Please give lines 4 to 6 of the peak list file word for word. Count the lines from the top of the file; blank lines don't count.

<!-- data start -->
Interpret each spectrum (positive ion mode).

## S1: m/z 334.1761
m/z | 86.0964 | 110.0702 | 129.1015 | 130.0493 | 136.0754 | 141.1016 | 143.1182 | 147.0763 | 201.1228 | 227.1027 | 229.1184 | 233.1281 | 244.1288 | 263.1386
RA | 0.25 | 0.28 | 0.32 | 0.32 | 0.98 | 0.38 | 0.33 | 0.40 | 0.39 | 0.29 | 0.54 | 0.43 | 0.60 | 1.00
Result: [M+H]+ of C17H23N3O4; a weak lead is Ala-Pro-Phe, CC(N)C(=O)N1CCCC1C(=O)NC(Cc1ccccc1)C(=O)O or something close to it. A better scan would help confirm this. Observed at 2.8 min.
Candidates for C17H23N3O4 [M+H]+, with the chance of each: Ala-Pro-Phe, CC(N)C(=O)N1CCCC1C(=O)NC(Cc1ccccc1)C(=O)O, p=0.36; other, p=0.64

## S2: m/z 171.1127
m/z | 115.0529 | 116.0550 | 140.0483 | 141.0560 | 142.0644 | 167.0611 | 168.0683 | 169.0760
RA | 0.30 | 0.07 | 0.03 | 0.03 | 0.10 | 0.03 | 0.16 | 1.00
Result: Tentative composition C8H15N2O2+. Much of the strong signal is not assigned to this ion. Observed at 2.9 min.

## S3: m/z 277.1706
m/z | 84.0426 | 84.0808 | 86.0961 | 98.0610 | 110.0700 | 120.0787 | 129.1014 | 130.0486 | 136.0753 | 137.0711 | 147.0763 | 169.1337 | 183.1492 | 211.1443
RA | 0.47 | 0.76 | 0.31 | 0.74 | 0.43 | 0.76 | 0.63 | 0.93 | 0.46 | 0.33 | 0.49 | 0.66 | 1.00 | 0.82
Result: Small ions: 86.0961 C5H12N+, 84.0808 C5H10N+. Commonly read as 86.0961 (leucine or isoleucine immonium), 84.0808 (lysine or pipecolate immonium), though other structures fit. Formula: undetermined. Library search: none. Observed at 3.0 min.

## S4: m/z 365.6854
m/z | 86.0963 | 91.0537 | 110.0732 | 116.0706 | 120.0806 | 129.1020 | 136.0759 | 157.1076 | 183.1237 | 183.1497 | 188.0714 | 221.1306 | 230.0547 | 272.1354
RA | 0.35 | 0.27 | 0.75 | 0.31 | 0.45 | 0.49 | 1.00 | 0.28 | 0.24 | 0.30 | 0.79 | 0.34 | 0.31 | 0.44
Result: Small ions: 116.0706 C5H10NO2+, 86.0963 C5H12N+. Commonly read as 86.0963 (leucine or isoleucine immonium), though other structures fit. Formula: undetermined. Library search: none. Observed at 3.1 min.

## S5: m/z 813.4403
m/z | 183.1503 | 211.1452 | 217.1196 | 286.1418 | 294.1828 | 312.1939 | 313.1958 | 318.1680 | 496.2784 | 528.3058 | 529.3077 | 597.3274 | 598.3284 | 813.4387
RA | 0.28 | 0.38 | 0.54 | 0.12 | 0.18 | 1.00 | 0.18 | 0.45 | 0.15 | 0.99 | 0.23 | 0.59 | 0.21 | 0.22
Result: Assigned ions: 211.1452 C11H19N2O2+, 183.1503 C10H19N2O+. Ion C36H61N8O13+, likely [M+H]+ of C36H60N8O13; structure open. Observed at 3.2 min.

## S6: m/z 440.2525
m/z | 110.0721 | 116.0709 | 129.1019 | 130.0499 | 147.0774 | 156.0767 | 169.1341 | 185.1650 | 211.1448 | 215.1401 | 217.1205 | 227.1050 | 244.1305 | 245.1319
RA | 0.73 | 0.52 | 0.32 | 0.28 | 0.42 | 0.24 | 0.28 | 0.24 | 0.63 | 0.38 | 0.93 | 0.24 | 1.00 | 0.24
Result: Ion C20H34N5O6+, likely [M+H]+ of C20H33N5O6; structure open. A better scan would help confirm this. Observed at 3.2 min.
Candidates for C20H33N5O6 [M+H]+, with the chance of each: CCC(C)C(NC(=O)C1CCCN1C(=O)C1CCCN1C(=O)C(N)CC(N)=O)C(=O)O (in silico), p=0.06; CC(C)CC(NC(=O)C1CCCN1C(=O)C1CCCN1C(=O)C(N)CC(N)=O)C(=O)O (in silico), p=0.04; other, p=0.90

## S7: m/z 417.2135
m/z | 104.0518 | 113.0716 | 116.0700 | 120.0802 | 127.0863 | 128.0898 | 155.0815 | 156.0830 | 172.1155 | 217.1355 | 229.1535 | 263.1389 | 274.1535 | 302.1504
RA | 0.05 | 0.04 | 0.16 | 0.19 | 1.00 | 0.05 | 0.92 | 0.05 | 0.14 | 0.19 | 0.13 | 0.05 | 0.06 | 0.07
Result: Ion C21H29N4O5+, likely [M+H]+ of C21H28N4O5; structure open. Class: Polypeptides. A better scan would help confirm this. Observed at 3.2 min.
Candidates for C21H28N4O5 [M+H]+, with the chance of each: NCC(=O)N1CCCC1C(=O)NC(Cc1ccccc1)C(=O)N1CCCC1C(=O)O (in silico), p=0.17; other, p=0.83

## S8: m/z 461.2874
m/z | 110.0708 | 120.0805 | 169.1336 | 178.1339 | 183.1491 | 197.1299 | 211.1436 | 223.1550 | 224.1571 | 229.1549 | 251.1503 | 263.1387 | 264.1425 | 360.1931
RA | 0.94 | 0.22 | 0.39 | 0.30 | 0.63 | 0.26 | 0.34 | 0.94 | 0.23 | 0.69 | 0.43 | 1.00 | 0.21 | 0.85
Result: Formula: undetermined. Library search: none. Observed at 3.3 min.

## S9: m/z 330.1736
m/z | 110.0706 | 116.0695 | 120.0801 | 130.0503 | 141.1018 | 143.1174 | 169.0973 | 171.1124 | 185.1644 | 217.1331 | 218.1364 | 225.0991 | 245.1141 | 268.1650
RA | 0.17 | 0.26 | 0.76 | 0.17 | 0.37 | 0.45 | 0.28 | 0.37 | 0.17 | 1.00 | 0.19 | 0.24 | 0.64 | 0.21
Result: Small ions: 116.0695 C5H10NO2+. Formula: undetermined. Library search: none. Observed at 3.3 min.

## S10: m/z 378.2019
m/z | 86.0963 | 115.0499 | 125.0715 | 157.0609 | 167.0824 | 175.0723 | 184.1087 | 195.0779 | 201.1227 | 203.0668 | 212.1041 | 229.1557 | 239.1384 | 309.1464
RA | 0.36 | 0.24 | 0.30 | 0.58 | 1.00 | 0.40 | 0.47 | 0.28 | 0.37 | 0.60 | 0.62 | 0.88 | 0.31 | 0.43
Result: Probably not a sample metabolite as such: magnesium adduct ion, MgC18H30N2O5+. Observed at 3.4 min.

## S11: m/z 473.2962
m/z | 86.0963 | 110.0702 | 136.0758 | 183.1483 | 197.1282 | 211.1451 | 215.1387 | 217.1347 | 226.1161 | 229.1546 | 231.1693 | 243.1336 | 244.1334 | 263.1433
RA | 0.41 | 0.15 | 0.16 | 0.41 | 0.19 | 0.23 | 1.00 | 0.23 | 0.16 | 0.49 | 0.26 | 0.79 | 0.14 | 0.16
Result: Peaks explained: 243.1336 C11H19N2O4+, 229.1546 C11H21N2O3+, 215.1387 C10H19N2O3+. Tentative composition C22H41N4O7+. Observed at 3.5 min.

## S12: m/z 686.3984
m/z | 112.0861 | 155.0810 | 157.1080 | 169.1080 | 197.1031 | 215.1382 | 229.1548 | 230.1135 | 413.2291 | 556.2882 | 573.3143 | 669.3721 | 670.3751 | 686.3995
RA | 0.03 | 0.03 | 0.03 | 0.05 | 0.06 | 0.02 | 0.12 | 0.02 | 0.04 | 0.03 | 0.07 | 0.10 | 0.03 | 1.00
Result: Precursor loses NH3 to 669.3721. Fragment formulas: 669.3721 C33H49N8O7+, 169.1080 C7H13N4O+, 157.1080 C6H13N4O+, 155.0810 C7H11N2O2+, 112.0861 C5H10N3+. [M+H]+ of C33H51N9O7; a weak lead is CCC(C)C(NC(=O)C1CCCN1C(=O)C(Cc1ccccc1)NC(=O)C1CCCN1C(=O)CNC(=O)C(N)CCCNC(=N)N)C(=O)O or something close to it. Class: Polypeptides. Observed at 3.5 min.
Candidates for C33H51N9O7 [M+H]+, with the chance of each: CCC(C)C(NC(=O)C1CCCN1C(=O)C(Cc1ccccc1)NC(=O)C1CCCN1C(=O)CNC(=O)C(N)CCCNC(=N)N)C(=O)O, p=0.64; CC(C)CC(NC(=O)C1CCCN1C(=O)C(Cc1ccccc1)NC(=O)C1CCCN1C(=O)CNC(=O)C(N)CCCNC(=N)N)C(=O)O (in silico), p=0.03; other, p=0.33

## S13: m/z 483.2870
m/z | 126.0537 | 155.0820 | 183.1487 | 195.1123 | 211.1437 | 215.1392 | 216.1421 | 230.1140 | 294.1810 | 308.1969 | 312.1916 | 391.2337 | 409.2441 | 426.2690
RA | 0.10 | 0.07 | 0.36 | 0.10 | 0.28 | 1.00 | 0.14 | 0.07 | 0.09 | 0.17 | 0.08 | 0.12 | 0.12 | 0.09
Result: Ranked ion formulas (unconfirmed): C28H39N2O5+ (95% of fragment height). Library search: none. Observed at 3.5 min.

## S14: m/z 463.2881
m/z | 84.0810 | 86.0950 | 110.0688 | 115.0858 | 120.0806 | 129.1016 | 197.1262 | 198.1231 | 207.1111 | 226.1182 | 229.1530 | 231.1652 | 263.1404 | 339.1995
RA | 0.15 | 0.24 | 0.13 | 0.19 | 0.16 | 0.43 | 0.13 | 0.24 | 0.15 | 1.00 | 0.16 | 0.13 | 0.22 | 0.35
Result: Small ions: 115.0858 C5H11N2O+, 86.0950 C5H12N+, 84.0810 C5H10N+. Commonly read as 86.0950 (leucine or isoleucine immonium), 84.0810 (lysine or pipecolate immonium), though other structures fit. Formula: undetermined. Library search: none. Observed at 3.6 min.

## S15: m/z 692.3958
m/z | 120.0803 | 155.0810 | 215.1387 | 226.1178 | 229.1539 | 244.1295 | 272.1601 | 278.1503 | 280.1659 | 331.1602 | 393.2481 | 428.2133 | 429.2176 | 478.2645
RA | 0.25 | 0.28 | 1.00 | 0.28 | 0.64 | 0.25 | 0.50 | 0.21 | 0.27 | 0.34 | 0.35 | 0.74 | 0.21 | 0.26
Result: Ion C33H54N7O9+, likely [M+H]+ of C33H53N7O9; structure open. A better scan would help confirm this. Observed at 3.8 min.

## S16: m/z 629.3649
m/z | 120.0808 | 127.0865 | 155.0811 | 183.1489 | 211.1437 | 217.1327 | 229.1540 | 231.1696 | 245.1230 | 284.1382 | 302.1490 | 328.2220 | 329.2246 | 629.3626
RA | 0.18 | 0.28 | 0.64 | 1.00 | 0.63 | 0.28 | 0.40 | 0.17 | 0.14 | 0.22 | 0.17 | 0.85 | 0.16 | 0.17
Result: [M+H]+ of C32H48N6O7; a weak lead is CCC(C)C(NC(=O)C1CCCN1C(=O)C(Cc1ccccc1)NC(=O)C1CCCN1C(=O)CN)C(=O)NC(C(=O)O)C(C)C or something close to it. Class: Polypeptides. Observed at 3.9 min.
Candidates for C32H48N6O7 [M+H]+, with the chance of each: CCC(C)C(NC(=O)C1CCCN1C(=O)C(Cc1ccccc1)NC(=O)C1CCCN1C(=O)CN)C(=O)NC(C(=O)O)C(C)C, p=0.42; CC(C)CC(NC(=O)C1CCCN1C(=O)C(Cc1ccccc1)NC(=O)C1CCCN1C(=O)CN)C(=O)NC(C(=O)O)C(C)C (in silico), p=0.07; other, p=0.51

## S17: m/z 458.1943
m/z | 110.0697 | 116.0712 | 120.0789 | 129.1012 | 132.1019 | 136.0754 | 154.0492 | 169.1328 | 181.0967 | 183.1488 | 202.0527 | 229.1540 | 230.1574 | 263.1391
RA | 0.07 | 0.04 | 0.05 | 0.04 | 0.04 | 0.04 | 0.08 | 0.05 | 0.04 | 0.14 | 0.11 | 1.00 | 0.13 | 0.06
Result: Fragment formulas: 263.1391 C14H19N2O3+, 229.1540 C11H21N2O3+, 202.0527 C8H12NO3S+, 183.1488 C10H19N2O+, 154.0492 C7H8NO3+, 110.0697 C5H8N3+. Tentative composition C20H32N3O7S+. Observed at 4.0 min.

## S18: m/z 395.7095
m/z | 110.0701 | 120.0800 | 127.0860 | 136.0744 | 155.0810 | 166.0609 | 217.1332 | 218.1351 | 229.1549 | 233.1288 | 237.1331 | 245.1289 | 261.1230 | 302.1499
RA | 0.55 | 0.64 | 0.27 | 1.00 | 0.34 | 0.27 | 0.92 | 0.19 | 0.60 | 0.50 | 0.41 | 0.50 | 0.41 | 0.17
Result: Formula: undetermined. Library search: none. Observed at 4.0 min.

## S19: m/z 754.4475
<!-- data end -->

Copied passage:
RA | 0.25 | 0.28 | 0.32 | 0.32 | 0.98 | 0.38 | 0.33 | 0.40 | 0.39 | 0.29 | 0.54 | 0.43 | 0.60 | 1.00
Result: [M+H]+ of C17H23N3O4; a weak lead is Ala-Pro-Phe, CC(N)C(=O)N1CCCC1C(=O)NC(Cc1ccccc1)C(=O)O or something close to it. A better scan would help confirm this. Observed at 2.8 min.
Candidates for C17H23N3O4 [M+H]+, with the chance of each: Ala-Pro-Phe, CC(N)C(=O)N1CCCC1C(=O)NC(Cc1ccccc1)C(=O)O, p=0.36; other, p=0.64